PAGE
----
October 26, 2019
Much of the Camino de Santiago leads a peregrino (pilgrim) on country byways, walking past scenes of bucolic tranquility. Cows graze in green pastures, sheep nibble on hummocks of grass, chickens scratch near vegetable gardens, and apple trees often line the lanes.
This morning, as we walked beside a huge field occupied by a small herd of cows, we were astonished to see one bull acting downright frisky! He leaped and pranced and bucked and charged across the grass. He ran up to other cows and pushed against them, sometimes poking at them with his horns. I was reminded of a puppy, trying to engage older dogs in play. And, much like a puppy with aged companions, this bull only met frustration. The other cows moved slowly along, heads down to the important business of grazing, often obliquely managing to get a tree between themselves and their playful mate.
Jay and I stopped walking, watching the far off cows in fascination. Suddenly, the bull raised his head and looked across the field. “He’s noticed us,” Jay observed.
The bull lowered his head, pawed the ground, then charged towards us, running flat out down the hill!
I quickly checked the fence, made of only a single strand of wire, certainly not enough to stop a bull, bolting at top speed! To my relief, I also noticed a long row of round hay bales lining the fence, each about five feet in diameter.
“He can’t jump the bales, can he?” I asked nervously. Just to be on the safe side, I edged myself behind a stout oak on the edge of the road.
The bull continued his charge, looming larger and scarier with each heart beat. He no longer resembled a frisky puppy to my mind! Jay and I watched, frozen in the moment, as a ton of muscle, bone, and horns streaked across the field toward us. Just a few feet from the protecting hay bales, he skidded to a stop, hind feet slewing around as his forefeet braked mightily.
For a long moment, none of the three of us said anything. Jay, recovering first, joked, “I wonder if it was my red coat?” But the bull had given his all in his long dash, and merely snorted, then ambled slowly away, looking like any other grazing bovine.
A farmer walked towards us, checking the fence with a wooden club. He looked out at the bull and muttered something that sounded like, “Toro tonto!” (Silly bull!)
I couldn’t resist asking what the bull had been doing. I’m afraid my mangled Spanish wasn’t at all grammatically correct as I stammered, “Hola! ¿Que hace, el toro?”
The farmer good-naturedly let out a stream of Spanish, of which I only caught the words “quiere” (wants) and “corre” (run). I figured maybe the farmer was telling me that the bull was just in the mood for running!
Another pilgrim, a couple of hundred meters down the road, came up to us, his face alive with wonder. “Wow, I wonder what set him off? Was he charging right at you?”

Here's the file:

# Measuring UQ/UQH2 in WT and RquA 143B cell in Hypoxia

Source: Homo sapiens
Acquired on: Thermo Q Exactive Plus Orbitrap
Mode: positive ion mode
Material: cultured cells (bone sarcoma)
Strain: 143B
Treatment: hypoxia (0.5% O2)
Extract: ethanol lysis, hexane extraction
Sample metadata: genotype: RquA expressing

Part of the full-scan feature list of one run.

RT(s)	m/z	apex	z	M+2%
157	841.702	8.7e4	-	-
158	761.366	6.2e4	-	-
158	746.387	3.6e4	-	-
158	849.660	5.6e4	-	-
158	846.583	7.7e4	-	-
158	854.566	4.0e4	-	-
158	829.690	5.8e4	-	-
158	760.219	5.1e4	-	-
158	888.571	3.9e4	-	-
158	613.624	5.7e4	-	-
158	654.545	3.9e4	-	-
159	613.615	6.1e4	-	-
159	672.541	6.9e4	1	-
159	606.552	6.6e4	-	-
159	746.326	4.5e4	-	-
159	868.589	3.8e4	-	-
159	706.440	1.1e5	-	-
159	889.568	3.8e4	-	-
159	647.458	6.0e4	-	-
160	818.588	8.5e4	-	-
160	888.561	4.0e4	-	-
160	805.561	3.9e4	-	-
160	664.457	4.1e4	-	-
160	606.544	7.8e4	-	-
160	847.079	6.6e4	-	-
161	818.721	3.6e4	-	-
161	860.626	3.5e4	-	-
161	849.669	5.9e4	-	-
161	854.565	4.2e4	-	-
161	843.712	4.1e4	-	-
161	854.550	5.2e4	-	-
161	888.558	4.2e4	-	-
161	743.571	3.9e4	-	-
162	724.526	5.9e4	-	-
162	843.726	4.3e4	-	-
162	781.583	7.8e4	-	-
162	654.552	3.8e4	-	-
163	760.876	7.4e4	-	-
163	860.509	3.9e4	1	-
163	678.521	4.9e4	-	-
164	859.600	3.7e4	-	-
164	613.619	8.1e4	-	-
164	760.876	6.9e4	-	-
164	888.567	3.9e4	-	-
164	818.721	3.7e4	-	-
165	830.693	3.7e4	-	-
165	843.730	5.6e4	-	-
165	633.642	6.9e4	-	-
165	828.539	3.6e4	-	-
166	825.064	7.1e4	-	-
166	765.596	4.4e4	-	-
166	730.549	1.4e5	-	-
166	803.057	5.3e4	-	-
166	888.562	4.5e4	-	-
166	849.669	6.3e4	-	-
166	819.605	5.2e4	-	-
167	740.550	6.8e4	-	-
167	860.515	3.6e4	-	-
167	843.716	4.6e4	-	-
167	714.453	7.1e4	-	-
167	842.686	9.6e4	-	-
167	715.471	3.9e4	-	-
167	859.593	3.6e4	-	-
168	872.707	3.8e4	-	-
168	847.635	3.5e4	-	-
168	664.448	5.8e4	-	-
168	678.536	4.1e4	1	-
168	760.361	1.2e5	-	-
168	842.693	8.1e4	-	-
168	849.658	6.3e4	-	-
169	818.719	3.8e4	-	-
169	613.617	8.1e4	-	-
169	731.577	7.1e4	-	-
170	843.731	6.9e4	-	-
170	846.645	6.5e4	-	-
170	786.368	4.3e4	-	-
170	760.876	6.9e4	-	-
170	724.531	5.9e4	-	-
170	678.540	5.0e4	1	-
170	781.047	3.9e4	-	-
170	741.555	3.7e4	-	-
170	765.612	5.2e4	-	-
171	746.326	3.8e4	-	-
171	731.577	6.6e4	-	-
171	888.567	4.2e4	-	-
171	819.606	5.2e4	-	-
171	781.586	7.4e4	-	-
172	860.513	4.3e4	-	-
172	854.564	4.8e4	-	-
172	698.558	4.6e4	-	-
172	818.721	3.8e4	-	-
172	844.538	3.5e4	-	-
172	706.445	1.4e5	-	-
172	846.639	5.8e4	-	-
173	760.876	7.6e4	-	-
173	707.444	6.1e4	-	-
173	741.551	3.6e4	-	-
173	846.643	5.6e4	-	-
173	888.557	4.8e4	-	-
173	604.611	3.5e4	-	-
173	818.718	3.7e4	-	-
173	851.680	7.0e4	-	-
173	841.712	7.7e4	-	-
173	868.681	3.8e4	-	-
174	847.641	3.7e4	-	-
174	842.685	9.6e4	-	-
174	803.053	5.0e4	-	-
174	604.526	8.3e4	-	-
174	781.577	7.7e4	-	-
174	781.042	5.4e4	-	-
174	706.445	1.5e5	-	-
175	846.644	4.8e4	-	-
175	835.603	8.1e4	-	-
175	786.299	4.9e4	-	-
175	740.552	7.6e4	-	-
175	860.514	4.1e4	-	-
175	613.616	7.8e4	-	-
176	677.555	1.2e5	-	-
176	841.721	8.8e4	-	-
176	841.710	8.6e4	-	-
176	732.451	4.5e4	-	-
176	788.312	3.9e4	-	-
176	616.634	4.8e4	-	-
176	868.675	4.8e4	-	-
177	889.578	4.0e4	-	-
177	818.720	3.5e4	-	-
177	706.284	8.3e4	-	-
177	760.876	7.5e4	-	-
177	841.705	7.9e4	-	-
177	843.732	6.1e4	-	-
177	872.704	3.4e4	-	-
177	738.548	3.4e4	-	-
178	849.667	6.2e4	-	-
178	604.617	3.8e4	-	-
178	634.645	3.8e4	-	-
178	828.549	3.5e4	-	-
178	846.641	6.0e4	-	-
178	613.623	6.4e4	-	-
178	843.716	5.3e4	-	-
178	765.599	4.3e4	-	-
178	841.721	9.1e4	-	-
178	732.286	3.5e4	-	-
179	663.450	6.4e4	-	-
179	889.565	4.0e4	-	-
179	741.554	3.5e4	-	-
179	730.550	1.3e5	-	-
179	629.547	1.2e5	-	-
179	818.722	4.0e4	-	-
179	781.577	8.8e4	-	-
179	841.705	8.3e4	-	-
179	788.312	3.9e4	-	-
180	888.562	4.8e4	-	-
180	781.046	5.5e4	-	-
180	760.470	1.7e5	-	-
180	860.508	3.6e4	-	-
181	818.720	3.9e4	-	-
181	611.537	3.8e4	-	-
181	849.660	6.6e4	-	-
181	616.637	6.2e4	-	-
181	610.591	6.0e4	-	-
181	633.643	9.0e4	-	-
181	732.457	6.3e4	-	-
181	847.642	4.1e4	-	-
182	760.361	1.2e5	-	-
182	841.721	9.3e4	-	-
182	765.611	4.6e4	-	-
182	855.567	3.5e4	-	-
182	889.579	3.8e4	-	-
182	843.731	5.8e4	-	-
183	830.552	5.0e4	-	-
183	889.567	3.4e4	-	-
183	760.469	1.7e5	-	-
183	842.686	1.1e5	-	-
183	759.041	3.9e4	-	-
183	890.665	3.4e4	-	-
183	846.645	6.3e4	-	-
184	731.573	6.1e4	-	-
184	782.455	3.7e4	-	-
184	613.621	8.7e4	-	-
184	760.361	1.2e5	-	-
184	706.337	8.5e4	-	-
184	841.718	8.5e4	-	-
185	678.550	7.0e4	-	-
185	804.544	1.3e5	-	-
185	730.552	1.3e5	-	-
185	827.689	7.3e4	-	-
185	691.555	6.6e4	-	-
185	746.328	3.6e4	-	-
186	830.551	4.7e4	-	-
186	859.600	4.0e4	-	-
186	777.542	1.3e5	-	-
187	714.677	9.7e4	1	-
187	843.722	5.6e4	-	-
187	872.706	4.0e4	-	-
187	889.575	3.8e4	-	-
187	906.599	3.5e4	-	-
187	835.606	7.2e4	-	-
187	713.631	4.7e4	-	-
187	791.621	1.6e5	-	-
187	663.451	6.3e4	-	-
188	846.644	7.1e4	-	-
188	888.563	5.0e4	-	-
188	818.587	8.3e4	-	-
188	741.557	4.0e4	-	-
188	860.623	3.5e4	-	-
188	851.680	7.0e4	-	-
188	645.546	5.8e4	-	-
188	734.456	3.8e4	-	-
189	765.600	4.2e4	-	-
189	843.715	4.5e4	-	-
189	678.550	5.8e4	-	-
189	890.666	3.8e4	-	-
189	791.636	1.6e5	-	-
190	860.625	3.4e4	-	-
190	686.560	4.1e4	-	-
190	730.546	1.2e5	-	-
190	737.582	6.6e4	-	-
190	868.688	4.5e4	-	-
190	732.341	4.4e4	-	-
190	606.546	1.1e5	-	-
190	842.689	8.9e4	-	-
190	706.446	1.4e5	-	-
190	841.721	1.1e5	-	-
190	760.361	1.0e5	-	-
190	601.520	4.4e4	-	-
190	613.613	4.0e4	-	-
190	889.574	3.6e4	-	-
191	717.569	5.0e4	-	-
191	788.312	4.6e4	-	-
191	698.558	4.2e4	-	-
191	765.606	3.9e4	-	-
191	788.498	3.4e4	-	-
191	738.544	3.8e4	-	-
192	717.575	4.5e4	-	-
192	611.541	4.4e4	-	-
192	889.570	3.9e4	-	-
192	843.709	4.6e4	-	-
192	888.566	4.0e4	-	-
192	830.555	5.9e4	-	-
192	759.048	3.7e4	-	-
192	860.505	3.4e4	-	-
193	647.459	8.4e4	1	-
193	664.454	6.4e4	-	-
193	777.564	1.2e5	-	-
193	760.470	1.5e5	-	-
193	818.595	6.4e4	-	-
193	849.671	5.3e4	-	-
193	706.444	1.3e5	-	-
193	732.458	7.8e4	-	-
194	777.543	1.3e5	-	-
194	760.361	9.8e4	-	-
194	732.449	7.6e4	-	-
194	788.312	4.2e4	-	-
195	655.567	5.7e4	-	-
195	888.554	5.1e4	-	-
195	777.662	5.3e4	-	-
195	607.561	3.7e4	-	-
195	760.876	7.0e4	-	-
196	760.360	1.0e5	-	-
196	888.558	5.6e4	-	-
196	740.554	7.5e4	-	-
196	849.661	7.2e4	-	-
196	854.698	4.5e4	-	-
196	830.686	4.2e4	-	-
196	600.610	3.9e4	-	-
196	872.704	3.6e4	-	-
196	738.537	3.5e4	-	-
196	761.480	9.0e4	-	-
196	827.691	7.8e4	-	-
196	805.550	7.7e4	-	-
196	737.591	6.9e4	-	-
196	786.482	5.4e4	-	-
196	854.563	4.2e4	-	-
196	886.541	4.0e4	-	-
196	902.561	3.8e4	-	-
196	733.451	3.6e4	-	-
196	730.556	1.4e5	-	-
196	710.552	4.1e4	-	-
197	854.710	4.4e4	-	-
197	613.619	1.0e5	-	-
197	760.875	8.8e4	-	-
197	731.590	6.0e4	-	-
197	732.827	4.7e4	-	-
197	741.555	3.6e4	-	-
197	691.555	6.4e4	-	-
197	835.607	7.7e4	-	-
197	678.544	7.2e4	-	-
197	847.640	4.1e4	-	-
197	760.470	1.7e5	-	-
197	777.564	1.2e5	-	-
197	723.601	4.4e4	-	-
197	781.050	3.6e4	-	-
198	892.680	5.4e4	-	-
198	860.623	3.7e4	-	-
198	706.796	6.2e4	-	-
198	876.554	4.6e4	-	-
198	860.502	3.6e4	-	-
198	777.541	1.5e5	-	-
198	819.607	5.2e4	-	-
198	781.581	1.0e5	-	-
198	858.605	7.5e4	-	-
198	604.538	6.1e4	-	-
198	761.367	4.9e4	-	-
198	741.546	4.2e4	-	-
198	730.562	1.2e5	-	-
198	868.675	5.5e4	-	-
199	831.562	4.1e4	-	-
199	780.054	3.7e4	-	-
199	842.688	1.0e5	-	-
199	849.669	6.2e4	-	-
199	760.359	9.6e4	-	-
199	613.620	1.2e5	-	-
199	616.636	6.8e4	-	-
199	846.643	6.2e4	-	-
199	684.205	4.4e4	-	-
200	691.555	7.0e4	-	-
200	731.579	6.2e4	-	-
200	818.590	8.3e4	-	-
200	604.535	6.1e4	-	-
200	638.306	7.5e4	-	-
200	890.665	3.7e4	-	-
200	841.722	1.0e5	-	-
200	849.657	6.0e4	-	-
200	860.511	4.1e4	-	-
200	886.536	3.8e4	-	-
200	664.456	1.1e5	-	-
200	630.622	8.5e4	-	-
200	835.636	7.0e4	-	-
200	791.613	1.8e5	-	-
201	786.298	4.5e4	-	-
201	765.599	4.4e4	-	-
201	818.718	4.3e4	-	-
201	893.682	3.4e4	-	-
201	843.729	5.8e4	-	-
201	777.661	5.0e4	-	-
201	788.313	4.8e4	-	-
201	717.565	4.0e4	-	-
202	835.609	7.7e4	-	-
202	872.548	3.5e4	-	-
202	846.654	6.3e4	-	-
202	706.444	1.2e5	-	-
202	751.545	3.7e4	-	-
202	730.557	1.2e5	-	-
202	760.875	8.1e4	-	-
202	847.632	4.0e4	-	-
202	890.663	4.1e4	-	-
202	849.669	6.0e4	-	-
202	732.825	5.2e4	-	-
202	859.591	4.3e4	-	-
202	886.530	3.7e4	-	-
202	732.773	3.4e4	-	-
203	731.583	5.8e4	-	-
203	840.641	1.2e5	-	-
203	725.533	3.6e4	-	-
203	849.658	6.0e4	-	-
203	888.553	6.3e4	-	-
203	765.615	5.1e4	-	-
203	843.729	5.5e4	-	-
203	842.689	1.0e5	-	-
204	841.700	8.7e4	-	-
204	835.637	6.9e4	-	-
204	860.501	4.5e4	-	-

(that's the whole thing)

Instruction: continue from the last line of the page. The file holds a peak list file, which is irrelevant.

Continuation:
“Well, it certainly felt like it. I’m glad I’m not a matador,” Jay laughed.
“Yes, and I’m glad of the tree!” I added, heaving a sigh of relief. One never knows what will happen on the Camino!
We reached our hostel at the small town of Castromaior with enough of the afternoon left to go adventuring. Half a mile uphill lay El Castro de Castromaior (the hill fort). This archeological site of a Celtic town/fort showed habitation for 500 years, from 400 B.C. to 100 A.D.
A sign gave an aerial view of Castro de Castromaior, with a large grassy enclosed space, a corner given over to dwellings, and several surrounding trenches which could have provided boundaries for livestock (according to Wikipedia).
I entered the dwellings through the single opening, tall walls which might have sported a wooden gate long ago.
Jay chose to walk atop the large inner wall first, circling around to look down into the rock homes. This picture, taken from the “gate”, showing Jay as a tiny figure on the skyline, delineated the huge area of this castro.
Enchanted, I threaded my way through the maze of rock walls. My imagination once again leapt into action, picturing thatched roofs, clucking chickens, children calling to one another from rock doorways!
Jay, too, enjoyed contemplating the ruins up close.
I was intrigued to see that each circular room had its own fireplace. This room had two!
We wandered for well over an hour, the only two people on this vast hilltop. I looked into each room, peered between walls, circumnavigated the outer edge, and climbed stairs to the tops of walls. Near the end of my explorations, Jay patiently waited for me on stone benches designed as part of the walls. Amazing to think that he could sit where inhabitants might have carded wool or shucked peas over 2,000 years ago!
From being frozen in the moment by a charging bull to sharing a seat across two millennia, one can never predict what the Camino will bring.